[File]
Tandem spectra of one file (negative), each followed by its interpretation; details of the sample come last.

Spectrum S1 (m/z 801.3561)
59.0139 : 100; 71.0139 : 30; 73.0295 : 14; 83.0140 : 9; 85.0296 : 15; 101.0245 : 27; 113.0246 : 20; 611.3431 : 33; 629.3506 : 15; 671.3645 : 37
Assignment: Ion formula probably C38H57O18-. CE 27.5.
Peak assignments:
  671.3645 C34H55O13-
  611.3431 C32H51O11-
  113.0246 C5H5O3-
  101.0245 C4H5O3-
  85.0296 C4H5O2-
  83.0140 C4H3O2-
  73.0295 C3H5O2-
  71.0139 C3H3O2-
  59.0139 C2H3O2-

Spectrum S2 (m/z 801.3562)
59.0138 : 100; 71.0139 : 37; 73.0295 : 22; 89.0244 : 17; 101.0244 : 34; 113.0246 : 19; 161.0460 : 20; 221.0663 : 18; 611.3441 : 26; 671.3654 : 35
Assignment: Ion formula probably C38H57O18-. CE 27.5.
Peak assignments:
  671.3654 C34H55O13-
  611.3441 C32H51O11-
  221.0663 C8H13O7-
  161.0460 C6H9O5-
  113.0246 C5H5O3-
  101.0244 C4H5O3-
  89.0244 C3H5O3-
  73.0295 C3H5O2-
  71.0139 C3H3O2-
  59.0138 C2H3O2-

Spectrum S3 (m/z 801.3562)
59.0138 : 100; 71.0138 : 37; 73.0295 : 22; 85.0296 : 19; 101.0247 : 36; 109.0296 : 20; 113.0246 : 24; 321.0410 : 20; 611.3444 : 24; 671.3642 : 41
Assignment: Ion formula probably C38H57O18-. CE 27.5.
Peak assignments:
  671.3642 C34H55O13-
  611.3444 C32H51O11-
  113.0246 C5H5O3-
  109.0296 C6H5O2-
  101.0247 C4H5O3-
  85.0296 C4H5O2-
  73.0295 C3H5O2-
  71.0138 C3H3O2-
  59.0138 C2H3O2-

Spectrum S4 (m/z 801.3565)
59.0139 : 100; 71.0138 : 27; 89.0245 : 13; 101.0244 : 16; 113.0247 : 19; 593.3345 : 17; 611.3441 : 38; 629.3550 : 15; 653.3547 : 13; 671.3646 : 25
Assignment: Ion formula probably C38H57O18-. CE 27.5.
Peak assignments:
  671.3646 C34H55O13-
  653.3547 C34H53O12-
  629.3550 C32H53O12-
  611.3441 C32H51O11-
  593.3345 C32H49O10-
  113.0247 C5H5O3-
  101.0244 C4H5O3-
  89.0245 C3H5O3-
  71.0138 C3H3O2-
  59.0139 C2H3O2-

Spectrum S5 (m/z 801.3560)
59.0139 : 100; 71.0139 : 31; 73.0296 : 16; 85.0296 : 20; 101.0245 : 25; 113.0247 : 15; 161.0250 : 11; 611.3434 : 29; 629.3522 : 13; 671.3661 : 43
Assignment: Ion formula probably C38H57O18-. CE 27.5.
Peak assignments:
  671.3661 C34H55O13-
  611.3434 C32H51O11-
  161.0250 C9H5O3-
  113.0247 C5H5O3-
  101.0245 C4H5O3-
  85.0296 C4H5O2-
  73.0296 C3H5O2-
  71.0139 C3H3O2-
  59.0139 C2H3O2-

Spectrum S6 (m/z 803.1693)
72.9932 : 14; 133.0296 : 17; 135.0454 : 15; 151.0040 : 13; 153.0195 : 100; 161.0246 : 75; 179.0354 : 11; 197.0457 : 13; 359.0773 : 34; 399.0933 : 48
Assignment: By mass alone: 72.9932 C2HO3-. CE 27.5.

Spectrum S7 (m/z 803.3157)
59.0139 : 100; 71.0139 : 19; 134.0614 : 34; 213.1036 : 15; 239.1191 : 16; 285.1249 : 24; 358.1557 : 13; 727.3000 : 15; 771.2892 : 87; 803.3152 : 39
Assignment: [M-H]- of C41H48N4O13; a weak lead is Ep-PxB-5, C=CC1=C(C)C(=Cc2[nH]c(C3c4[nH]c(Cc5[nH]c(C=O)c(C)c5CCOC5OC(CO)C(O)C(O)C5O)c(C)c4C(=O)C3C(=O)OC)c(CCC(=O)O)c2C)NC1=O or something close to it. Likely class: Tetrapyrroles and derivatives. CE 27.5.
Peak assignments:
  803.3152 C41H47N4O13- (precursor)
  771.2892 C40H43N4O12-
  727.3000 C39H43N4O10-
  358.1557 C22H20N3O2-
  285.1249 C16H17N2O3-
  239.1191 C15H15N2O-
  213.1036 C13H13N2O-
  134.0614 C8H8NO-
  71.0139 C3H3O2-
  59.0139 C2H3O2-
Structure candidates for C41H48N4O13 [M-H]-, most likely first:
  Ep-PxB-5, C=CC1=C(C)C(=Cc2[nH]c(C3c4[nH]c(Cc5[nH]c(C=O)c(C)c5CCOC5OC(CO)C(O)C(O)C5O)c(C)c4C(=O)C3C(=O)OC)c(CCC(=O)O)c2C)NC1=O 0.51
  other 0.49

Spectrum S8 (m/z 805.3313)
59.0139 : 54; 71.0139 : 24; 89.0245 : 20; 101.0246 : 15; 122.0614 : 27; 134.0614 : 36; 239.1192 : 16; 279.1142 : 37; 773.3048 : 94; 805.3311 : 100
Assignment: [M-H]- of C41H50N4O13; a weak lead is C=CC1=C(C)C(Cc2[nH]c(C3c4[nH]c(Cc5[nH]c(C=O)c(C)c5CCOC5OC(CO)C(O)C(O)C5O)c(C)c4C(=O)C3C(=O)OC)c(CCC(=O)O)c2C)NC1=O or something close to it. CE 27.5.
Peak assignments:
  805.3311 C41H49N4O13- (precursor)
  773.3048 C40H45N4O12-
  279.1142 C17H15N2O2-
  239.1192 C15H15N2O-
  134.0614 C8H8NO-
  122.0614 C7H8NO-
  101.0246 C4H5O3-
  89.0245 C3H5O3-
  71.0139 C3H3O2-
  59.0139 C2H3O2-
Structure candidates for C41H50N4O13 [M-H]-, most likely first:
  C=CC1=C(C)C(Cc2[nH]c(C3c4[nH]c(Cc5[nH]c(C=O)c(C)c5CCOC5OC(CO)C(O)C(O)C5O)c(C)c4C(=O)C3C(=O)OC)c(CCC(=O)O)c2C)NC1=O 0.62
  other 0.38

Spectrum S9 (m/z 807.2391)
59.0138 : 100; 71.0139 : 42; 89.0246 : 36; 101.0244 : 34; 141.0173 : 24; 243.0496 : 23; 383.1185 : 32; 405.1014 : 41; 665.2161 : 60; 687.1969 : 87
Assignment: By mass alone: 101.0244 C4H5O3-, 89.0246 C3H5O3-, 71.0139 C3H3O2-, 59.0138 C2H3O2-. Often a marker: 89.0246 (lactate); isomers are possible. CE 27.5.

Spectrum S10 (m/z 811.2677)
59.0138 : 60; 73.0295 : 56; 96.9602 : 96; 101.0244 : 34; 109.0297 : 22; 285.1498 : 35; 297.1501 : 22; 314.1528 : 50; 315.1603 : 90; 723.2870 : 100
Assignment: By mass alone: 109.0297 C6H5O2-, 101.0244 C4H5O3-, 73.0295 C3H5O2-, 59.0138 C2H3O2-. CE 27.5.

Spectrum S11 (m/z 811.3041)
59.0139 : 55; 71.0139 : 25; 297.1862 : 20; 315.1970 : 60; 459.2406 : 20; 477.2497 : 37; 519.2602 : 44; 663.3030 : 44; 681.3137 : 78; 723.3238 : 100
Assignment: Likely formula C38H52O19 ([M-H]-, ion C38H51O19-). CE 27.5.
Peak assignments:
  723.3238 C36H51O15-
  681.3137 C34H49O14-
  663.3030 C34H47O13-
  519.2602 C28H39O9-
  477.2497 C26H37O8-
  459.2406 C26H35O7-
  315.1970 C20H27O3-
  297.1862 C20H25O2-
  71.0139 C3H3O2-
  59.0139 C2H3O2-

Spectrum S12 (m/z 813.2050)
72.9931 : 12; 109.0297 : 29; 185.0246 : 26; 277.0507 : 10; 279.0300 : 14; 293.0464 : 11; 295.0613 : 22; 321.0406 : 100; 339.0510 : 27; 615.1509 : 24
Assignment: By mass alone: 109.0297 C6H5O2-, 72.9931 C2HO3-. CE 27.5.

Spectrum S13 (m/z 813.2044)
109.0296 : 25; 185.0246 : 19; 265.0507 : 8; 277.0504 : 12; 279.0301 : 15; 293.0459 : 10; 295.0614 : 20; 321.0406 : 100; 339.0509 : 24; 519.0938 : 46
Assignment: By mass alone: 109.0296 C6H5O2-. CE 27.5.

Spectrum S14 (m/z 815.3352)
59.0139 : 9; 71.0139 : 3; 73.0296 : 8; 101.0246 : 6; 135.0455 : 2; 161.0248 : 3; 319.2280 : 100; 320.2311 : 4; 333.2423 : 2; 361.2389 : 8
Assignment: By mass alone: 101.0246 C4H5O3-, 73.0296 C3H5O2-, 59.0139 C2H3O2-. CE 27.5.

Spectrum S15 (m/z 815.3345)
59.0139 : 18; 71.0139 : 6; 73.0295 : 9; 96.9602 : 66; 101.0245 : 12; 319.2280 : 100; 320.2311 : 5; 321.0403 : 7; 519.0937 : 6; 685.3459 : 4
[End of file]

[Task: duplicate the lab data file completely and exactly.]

Tandem spectra of one file (negative), each followed by its interpretation; details of the sample come last.

Spectrum S1 (m/z 801.3561)
59.0139 : 100; 71.0139 : 30; 73.0295 : 14; 83.0140 : 9; 85.0296 : 15; 101.0245 : 27; 113.0246 : 20; 611.3431 : 33; 629.3506 : 15; 671.3645 : 37
Assignment: Ion formula probably C38H57O18-. CE 27.5.
Peak assignments:
  671.3645 C34H55O13-
  611.3431 C32H51O11-
  113.0246 C5H5O3-
  101.0245 C4H5O3-
  85.0296 C4H5O2-
  83.0140 C4H3O2-
  73.0295 C3H5O2-
  71.0139 C3H3O2-
  59.0139 C2H3O2-

Spectrum S2 (m/z 801.3562)
59.0138 : 100; 71.0139 : 37; 73.0295 : 22; 89.0244 : 17; 101.0244 : 34; 113.0246 : 19; 161.0460 : 20; 221.0663 : 18; 611.3441 : 26; 671.3654 : 35
Assignment: Ion formula probably C38H57O18-. CE 27.5.
Peak assignments:
  671.3654 C34H55O13-
  611.3441 C32H51O11-
  221.0663 C8H13O7-
  161.0460 C6H9O5-
  113.0246 C5H5O3-
  101.0244 C4H5O3-
  89.0244 C3H5O3-
  73.0295 C3H5O2-
  71.0139 C3H3O2-
  59.0138 C2H3O2-

Spectrum S3 (m/z 801.3562)
59.0138 : 100; 71.0138 : 37; 73.0295 : 22; 85.0296 : 19; 101.0247 : 36; 109.0296 : 20; 113.0246 : 24; 321.0410 : 20; 611.3444 : 24; 671.3642 : 41
Assignment: Ion formula probably C38H57O18-. CE 27.5.
Peak assignments:
  671.3642 C34H55O13-
  611.3444 C32H51O11-
  113.0246 C5H5O3-
  109.0296 C6H5O2-
  101.0247 C4H5O3-
  85.0296 C4H5O2-
  73.0295 C3H5O2-
  71.0138 C3H3O2-
  59.0138 C2H3O2-

Spectrum S4 (m/z 801.3565)
59.0139 : 100; 71.0138 : 27; 89.0245 : 13; 101.0244 : 16; 113.0247 : 19; 593.3345 : 17; 611.3441 : 38; 629.3550 : 15; 653.3547 : 13; 671.3646 : 25
Assignment: Ion formula probably C38H57O18-. CE 27.5.
Peak assignments:
  671.3646 C34H55O13-
  653.3547 C34H53O12-
  629.3550 C32H53O12-
  611.3441 C32H51O11-
  593.3345 C32H49O10-
  113.0247 C5H5O3-
  101.0244 C4H5O3-
  89.0245 C3H5O3-
  71.0138 C3H3O2-
  59.0139 C2H3O2-

Spectrum S5 (m/z 801.3560)
59.0139 : 100; 71.0139 : 31; 73.0296 : 16; 85.0296 : 20; 101.0245 : 25; 113.0247 : 15; 161.0250 : 11; 611.3434 : 29; 629.3522 : 13; 671.3661 : 43
Assignment: Ion formula probably C38H57O18-. CE 27.5.
Peak assignments:
  671.3661 C34H55O13-
  611.3434 C32H51O11-
  161.0250 C9H5O3-
  113.0247 C5H5O3-
  101.0245 C4H5O3-
  85.0296 C4H5O2-
  73.0296 C3H5O2-
  71.0139 C3H3O2-
  59.0139 C2H3O2-

Spectrum S6 (m/z 803.1693)
72.9932 : 14; 133.0296 : 17; 135.0454 : 15; 151.0040 : 13; 153.0195 : 100; 161.0246 : 75; 179.0354 : 11; 197.0457 : 13; 359.0773 : 34; 399.0933 : 48
Assignment: By mass alone: 72.9932 C2HO3-. CE 27.5.

Spectrum S7 (m/z 803.3157)
59.0139 : 100; 71.0139 : 19; 134.0614 : 34; 213.1036 : 15; 239.1191 : 16; 285.1249 : 24; 358.1557 : 13; 727.3000 : 15; 771.2892 : 87; 803.3152 : 39
Assignment: [M-H]- of C41H48N4O13; a weak lead is Ep-PxB-5, C=CC1=C(C)C(=Cc2[nH]c(C3c4[nH]c(Cc5[nH]c(C=O)c(C)c5CCOC5OC(CO)C(O)C(O)C5O)c(C)c4C(=O)C3C(=O)OC)c(CCC(=O)O)c2C)NC1=O or something close to it. Likely class: Tetrapyrroles and derivatives. CE 27.5.
Peak assignments:
  803.3152 C41H47N4O13- (precursor)
  771.2892 C40H43N4O12-
  727.3000 C39H43N4O10-
  358.1557 C22H20N3O2-
  285.1249 C16H17N2O3-
  239.1191 C15H15N2O-
  213.1036 C13H13N2O-
  134.0614 C8H8NO-
  71.0139 C3H3O2-
  59.0139 C2H3O2-
Structure candidates for C41H48N4O13 [M-H]-, most likely first:
  Ep-PxB-5, C=CC1=C(C)C(=Cc2[nH]c(C3c4[nH]c(Cc5[nH]c(C=O)c(C)c5CCOC5OC(CO)C(O)C(O)C5O)c(C)c4C(=O)C3C(=O)OC)c(CCC(=O)O)c2C)NC1=O 0.51
  other 0.49

Spectrum S8 (m/z 805.3313)
59.0139 : 54; 71.0139 : 24; 89.0245 : 20; 101.0246 : 15; 122.0614 : 27; 134.0614 : 36; 239.1192 : 16; 279.1142 : 37; 773.3048 : 94; 805.3311 : 100
Assignment: [M-H]- of C41H50N4O13; a weak lead is C=CC1=C(C)C(Cc2[nH]c(C3c4[nH]c(Cc5[nH]c(C=O)c(C)c5CCOC5OC(CO)C(O)C(O)C5O)c(C)c4C(=O)C3C(=O)OC)c(CCC(=O)O)c2C)NC1=O or something close to it. CE 27.5.
Peak assignments:
  805.3311 C41H49N4O13- (precursor)
  773.3048 C40H45N4O12-
  279.1142 C17H15N2O2-
  239.1192 C15H15N2O-
  134.0614 C8H8NO-
  122.0614 C7H8NO-
  101.0246 C4H5O3-
  89.0245 C3H5O3-
  71.0139 C3H3O2-
  59.0139 C2H3O2-
Structure candidates for C41H50N4O13 [M-H]-, most likely first:
  C=CC1=C(C)C(Cc2[nH]c(C3c4[nH]c(Cc5[nH]c(C=O)c(C)c5CCOC5OC(CO)C(O)C(O)C5O)c(C)c4C(=O)C3C(=O)OC)c(CCC(=O)O)c2C)NC1=O 0.62
  other 0.38

Spectrum S9 (m/z 807.2391)
59.0138 : 100; 71.0139 : 42; 89.0246 : 36; 101.0244 : 34; 141.0173 : 24; 243.0496 : 23; 383.1185 : 32; 405.1014 : 41; 665.2161 : 60; 687.1969 : 87
Assignment: By mass alone: 101.0244 C4H5O3-, 89.0246 C3H5O3-, 71.0139 C3H3O2-, 59.0138 C2H3O2-. Often a marker: 89.0246 (lactate); isomers are possible. CE 27.5.

Spectrum S10 (m/z 811.2677)
59.0138 : 60; 73.0295 : 56; 96.9602 : 96; 101.0244 : 34; 109.0297 : 22; 285.1498 : 35; 297.1501 : 22; 314.1528 : 50; 315.1603 : 90; 723.2870 : 100
Assignment: By mass alone: 109.0297 C6H5O2-, 101.0244 C4H5O3-, 73.0295 C3H5O2-, 59.0138 C2H3O2-. CE 27.5.

Spectrum S11 (m/z 811.3041)
59.0139 : 55; 71.0139 : 25; 297.1862 : 20; 315.1970 : 60; 459.2406 : 20; 477.2497 : 37; 519.2602 : 44; 663.3030 : 44; 681.3137 : 78; 723.3238 : 100
Assignment: Likely formula C38H52O19 ([M-H]-, ion C38H51O19-). CE 27.5.
Peak assignments:
  723.3238 C36H51O15-
  681.3137 C34H49O14-
  663.3030 C34H47O13-
  519.2602 C28H39O9-
  477.2497 C26H37O8-
  459.2406 C26H35O7-
  315.1970 C20H27O3-
  297.1862 C20H25O2-
  71.0139 C3H3O2-
  59.0139 C2H3O2-

Spectrum S12 (m/z 813.2050)
72.9931 : 12; 109.0297 : 29; 185.0246 : 26; 277.0507 : 10; 279.0300 : 14; 293.0464 : 11; 295.0613 : 22; 321.0406 : 100; 339.0510 : 27; 615.1509 : 24
Assignment: By mass alone: 109.0297 C6H5O2-, 72.9931 C2HO3-. CE 27.5.

Spectrum S13 (m/z 813.2044)
109.0296 : 25; 185.0246 : 19; 265.0507 : 8; 277.0504 : 12; 279.0301 : 15; 293.0459 : 10; 295.0614 : 20; 321.0406 : 100; 339.0509 : 24; 519.0938 : 46
Assignment: By mass alone: 109.0296 C6H5O2-. CE 27.5.

Spectrum S14 (m/z 815.3352)
59.0139 : 9; 71.0139 : 3; 73.0296 : 8; 101.0246 : 6; 135.0455 : 2; 161.0248 : 3; 319.2280 : 100; 320.2311 : 4; 333.2423 : 2; 361.2389 : 8
Assignment: By mass alone: 101.0246 C4H5O3-, 73.0296 C3H5O2-, 59.0139 C2H3O2-. CE 27.5.

Spectrum S15 (m/z 815.3345)
59.0139 : 18; 71.0139 : 6; 73.0295 : 9; 96.9602 : 66; 101.0245 : 12; 319.2280 : 100; 320.2311 : 5; 321.0403 : 7; 519.0937 : 6; 685.3459 : 4